The Internet Already Knows How 'Game Of Thrones' Will End, Jaime Lannister Confirms


The question that's plagued "Game of Thrones" fans for years can actually be solved with a quick Google search, according to Jaime Lannister.

Yep — apparently, the big conclusion to the whole Westeros saga has already been predicted online by fans!

But the problem is actually finding that correct prediction among the millions of incorrect fan theories...

"Game of Thrones" star Nikolaj Coster-Waldau told the Observer the Internet has "definitely" already accurately posted how the show ends, but it's not like any of us would know it when we see it.

If you go online you can definitely read every plot point that's going to happen. You can find the ending of 'Game of Thrones' on the internet. It's there. But you wouldn't know. Of course, nobody really wants to know.

Wow, big help, Jaime.

Of course, Nikolaj is right — "Game of Thrones" has become so insanely popular and beloved by fans that the internet is jam-packed with millions of different theories and predictions about what's going to happen next.

One of them is bound to be right.

Still, if you're a truly hardcore "GoT" fan, I'm sure this news will drive you to search out every last one of those theories and speculate endlessly about which one is the correct one.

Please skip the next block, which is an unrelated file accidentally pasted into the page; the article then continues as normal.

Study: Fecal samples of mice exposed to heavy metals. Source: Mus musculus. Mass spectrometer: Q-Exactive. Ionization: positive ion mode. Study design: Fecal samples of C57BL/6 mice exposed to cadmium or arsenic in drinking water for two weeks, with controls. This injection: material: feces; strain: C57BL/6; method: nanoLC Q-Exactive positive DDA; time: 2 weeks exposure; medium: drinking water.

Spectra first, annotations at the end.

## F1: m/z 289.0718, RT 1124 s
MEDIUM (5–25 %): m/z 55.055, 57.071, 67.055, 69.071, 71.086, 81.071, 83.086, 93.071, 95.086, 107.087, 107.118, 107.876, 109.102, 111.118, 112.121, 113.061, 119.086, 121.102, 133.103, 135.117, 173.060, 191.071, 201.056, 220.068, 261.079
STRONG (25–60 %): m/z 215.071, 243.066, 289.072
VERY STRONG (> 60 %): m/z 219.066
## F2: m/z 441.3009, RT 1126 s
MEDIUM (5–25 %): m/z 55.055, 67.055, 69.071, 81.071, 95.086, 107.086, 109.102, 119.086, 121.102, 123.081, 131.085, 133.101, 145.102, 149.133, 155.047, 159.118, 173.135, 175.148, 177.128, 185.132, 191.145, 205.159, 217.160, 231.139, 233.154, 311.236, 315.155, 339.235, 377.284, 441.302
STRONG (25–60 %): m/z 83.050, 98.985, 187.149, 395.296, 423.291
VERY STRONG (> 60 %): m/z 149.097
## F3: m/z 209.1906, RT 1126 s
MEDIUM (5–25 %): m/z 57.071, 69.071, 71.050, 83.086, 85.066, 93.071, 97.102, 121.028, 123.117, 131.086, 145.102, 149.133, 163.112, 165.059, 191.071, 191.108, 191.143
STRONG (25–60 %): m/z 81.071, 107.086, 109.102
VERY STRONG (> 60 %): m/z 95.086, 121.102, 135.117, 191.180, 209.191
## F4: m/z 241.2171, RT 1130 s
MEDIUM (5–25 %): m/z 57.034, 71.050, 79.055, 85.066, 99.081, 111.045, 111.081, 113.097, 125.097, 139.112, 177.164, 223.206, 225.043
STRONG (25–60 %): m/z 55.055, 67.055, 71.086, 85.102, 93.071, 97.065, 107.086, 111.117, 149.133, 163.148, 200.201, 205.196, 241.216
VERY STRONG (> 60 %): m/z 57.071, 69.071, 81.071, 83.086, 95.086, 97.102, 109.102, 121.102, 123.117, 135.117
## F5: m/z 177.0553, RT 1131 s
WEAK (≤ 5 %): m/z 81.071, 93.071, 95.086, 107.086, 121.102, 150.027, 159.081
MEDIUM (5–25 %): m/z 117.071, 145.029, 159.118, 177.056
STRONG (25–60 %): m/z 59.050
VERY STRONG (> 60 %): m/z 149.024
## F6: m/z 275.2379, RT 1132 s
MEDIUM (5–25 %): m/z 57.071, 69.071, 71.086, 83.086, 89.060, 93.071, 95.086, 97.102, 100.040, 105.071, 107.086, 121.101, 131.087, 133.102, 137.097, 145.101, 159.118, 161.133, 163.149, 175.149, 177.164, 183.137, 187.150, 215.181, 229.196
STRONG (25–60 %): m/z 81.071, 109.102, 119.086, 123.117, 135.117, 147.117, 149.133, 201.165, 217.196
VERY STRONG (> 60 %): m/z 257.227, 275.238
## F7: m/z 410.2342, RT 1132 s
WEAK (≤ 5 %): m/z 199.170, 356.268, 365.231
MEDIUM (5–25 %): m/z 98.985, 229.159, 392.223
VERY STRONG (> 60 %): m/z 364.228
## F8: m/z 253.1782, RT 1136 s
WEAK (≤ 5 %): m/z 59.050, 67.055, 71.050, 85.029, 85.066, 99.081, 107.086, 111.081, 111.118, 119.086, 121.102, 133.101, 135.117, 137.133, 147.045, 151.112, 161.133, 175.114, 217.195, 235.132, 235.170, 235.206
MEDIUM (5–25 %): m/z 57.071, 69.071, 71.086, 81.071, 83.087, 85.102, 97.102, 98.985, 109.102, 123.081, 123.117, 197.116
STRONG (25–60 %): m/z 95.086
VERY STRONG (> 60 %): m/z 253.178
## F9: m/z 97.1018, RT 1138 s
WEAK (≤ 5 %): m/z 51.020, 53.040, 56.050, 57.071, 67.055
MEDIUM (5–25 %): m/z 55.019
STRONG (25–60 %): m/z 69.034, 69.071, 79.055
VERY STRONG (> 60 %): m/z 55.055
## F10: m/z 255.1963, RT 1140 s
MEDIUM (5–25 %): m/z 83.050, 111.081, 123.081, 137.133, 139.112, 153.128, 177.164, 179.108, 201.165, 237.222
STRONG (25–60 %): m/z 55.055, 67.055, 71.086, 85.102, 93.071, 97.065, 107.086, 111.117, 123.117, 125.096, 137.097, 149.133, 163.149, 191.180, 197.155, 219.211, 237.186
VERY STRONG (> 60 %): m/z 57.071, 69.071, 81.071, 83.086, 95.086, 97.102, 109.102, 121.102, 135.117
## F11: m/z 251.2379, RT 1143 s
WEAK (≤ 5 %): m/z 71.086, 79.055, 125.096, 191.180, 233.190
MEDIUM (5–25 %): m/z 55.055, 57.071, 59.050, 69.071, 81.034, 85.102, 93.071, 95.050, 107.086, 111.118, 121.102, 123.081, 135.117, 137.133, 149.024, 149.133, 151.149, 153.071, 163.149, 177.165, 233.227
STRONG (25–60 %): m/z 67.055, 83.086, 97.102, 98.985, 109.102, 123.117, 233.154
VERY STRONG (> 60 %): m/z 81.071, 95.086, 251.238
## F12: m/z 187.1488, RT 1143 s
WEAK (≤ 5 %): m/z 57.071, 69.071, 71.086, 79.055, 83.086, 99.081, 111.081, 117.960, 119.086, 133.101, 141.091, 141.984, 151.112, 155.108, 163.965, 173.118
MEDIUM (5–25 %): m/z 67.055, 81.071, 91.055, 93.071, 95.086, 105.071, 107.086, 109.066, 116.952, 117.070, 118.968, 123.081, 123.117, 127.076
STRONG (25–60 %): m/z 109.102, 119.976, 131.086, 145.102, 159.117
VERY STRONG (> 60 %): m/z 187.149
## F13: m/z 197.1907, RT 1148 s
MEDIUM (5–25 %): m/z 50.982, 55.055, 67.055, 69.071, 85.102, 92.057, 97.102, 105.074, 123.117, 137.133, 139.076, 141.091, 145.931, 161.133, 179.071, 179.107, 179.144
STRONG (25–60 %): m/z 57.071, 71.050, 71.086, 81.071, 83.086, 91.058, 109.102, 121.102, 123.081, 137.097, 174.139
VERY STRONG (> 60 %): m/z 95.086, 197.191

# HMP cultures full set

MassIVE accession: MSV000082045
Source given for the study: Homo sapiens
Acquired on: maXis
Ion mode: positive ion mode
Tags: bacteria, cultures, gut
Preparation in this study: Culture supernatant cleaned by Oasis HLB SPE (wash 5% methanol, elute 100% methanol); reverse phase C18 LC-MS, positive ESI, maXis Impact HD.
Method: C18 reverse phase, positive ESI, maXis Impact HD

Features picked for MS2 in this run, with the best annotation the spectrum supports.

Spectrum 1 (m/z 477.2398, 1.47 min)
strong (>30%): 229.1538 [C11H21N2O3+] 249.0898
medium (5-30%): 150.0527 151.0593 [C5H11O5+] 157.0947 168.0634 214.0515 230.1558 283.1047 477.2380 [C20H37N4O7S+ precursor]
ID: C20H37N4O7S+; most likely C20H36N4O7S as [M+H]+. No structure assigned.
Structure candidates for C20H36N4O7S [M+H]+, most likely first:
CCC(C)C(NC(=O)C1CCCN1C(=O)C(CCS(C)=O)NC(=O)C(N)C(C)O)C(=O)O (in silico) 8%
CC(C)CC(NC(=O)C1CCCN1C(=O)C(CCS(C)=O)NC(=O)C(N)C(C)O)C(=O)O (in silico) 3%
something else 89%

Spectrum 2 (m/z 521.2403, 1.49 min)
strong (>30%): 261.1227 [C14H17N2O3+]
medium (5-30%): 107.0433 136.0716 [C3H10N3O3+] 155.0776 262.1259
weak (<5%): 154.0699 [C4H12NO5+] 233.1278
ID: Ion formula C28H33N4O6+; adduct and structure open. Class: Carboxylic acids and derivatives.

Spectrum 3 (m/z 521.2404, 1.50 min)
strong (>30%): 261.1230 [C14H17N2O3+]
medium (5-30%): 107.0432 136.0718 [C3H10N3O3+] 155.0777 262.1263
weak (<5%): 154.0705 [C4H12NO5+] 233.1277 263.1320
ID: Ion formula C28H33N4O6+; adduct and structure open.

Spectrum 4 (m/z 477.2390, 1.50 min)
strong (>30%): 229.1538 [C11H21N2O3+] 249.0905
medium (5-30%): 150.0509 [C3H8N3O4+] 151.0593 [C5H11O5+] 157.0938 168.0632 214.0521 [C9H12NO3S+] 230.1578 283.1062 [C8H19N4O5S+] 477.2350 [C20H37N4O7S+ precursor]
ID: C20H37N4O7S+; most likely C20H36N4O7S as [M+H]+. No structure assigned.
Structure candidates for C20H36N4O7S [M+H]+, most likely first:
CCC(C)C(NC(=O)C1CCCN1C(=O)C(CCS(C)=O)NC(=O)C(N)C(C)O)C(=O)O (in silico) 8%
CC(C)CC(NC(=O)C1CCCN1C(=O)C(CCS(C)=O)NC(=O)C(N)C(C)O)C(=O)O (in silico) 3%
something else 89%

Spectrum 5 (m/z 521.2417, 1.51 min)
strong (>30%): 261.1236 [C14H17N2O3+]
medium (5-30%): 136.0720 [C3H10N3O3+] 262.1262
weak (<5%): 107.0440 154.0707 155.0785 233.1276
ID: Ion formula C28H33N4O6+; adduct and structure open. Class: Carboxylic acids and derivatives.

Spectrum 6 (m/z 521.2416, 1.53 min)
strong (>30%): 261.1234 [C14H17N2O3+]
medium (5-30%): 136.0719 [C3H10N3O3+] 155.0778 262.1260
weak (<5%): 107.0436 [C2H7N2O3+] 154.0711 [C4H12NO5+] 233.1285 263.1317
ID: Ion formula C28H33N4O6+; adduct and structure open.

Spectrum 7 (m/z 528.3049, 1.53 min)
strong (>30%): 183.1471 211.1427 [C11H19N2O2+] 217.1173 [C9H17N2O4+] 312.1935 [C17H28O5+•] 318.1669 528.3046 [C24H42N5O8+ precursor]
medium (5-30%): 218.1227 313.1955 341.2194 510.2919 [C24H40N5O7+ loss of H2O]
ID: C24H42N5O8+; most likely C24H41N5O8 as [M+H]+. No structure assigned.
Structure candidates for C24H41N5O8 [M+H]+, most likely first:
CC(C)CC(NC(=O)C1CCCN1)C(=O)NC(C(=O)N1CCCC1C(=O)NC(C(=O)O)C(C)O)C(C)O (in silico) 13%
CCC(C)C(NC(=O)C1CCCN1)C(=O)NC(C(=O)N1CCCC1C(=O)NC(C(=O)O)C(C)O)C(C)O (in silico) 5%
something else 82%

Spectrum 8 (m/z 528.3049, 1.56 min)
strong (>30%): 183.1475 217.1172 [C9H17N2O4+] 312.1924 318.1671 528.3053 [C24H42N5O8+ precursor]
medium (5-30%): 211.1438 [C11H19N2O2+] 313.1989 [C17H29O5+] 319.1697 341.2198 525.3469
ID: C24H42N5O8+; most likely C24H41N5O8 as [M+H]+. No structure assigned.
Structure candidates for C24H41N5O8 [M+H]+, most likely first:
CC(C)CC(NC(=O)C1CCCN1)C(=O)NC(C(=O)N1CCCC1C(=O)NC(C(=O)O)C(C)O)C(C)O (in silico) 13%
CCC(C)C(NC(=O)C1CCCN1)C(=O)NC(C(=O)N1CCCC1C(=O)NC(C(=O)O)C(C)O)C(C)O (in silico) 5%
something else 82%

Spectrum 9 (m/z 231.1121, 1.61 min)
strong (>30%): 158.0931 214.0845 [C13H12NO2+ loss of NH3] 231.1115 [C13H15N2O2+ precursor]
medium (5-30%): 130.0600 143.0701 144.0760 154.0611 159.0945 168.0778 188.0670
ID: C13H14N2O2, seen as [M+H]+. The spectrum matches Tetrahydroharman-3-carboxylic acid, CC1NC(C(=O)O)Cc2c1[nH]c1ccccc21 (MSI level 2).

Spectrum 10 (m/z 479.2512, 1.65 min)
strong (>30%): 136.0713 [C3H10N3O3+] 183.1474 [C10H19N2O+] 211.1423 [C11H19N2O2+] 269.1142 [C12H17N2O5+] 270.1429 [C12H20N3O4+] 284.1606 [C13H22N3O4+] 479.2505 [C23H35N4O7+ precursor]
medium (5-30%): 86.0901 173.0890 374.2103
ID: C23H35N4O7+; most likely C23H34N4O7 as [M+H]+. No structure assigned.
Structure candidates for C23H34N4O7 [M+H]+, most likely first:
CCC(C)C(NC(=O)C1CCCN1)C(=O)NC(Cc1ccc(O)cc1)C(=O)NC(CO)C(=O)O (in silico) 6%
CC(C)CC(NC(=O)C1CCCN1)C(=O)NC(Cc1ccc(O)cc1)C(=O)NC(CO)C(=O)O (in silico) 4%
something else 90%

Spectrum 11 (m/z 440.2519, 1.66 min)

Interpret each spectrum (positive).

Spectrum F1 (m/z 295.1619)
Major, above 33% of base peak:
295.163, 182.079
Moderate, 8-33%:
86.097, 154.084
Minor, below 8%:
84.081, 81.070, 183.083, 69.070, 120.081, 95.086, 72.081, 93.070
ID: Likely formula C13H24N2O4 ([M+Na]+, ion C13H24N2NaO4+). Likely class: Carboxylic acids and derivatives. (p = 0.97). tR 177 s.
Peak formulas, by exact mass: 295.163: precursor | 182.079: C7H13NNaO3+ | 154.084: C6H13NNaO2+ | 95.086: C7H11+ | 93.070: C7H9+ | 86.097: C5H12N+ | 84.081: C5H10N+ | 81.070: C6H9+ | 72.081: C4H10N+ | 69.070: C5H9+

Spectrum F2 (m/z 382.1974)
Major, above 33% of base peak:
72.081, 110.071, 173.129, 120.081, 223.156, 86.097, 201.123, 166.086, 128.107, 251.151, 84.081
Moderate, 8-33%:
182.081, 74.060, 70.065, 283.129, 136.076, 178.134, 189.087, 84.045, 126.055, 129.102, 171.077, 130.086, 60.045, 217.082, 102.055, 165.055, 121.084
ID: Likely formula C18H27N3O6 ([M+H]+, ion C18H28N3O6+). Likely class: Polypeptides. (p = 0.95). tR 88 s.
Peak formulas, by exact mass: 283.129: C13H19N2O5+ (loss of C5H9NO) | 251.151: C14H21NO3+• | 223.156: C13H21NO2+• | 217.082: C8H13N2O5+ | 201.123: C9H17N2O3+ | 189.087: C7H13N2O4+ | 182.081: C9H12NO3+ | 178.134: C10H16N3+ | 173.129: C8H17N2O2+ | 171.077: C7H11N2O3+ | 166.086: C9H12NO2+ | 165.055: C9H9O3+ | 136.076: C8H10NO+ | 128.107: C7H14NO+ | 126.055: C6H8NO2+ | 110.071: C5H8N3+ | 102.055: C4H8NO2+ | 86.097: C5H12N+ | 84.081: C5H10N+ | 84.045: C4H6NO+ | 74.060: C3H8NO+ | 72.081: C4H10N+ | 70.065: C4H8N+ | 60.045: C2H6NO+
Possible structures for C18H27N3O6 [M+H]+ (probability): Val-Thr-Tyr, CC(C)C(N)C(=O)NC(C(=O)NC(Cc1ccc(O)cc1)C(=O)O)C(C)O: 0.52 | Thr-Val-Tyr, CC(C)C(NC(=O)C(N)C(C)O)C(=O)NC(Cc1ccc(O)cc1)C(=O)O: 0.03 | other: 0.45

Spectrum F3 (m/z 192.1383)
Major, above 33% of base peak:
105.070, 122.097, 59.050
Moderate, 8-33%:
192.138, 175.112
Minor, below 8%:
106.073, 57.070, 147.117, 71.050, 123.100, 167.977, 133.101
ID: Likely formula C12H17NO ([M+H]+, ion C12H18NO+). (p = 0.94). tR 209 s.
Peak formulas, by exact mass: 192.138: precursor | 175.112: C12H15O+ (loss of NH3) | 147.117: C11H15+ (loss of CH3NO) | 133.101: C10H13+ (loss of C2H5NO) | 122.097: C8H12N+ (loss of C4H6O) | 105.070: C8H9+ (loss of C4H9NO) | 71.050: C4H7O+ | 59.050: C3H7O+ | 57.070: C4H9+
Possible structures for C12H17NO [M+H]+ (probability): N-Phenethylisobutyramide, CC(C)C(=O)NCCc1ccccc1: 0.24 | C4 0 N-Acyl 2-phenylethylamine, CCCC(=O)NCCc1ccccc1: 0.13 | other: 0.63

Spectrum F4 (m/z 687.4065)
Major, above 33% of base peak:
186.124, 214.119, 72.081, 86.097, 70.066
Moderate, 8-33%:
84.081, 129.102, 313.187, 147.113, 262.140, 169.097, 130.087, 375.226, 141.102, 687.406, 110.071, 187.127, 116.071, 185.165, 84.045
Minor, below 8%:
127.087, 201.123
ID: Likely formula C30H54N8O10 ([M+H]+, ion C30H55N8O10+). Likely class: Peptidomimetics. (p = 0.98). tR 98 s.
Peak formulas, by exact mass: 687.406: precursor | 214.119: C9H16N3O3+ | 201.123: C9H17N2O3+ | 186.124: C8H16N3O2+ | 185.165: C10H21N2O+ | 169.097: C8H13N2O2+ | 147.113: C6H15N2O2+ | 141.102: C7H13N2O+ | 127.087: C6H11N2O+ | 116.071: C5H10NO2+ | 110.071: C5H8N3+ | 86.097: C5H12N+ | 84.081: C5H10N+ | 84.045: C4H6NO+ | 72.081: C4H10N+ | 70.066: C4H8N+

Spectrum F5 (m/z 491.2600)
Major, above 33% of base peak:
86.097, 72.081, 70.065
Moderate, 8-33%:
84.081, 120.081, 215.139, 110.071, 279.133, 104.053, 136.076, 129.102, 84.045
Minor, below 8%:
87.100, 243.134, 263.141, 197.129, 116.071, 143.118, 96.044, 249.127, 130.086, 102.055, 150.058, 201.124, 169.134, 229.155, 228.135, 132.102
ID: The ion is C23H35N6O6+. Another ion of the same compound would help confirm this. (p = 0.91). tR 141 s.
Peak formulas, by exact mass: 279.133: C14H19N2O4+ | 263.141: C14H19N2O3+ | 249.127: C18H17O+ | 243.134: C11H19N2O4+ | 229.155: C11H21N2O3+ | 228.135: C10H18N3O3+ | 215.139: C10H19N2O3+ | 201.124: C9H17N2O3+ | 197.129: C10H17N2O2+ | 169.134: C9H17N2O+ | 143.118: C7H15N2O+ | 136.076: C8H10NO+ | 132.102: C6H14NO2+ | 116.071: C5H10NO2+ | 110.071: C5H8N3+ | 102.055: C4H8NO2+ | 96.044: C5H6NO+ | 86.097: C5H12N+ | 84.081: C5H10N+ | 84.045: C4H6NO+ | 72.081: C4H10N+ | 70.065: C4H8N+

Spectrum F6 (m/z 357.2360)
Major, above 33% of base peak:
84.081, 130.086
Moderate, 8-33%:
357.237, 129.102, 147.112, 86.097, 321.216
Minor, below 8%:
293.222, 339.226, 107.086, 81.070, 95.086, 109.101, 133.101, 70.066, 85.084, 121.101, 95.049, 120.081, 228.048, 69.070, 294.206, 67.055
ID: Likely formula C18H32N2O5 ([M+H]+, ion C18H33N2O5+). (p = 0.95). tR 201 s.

But Nikolaj wasn't done teasing fans with more might-be-true-might-be-false "Game of Thrones' information.

He further illustrated his point that none of us will really know what happens on the show until it actually happens by flat-out saying how his character of Jaime Lannister dies... or does he?

Maybe I should try it one day. Just say, 'Yeah, here is exactly what happens.' You'd probably just go, 'Pfffft, no, it's not.'

This is his preamble before telling the interviewer Jaime will die from the fire of a dragon. Of course, that could be the complete truth or a total lie!

We'll just have to wait until "Game of Thrones" returns on July 16 to find out what really happens.

Citations: Nikolaj Coster-Waldau on 'Small Crimes,' Second Chances and Death by Dragon Fire (Observer)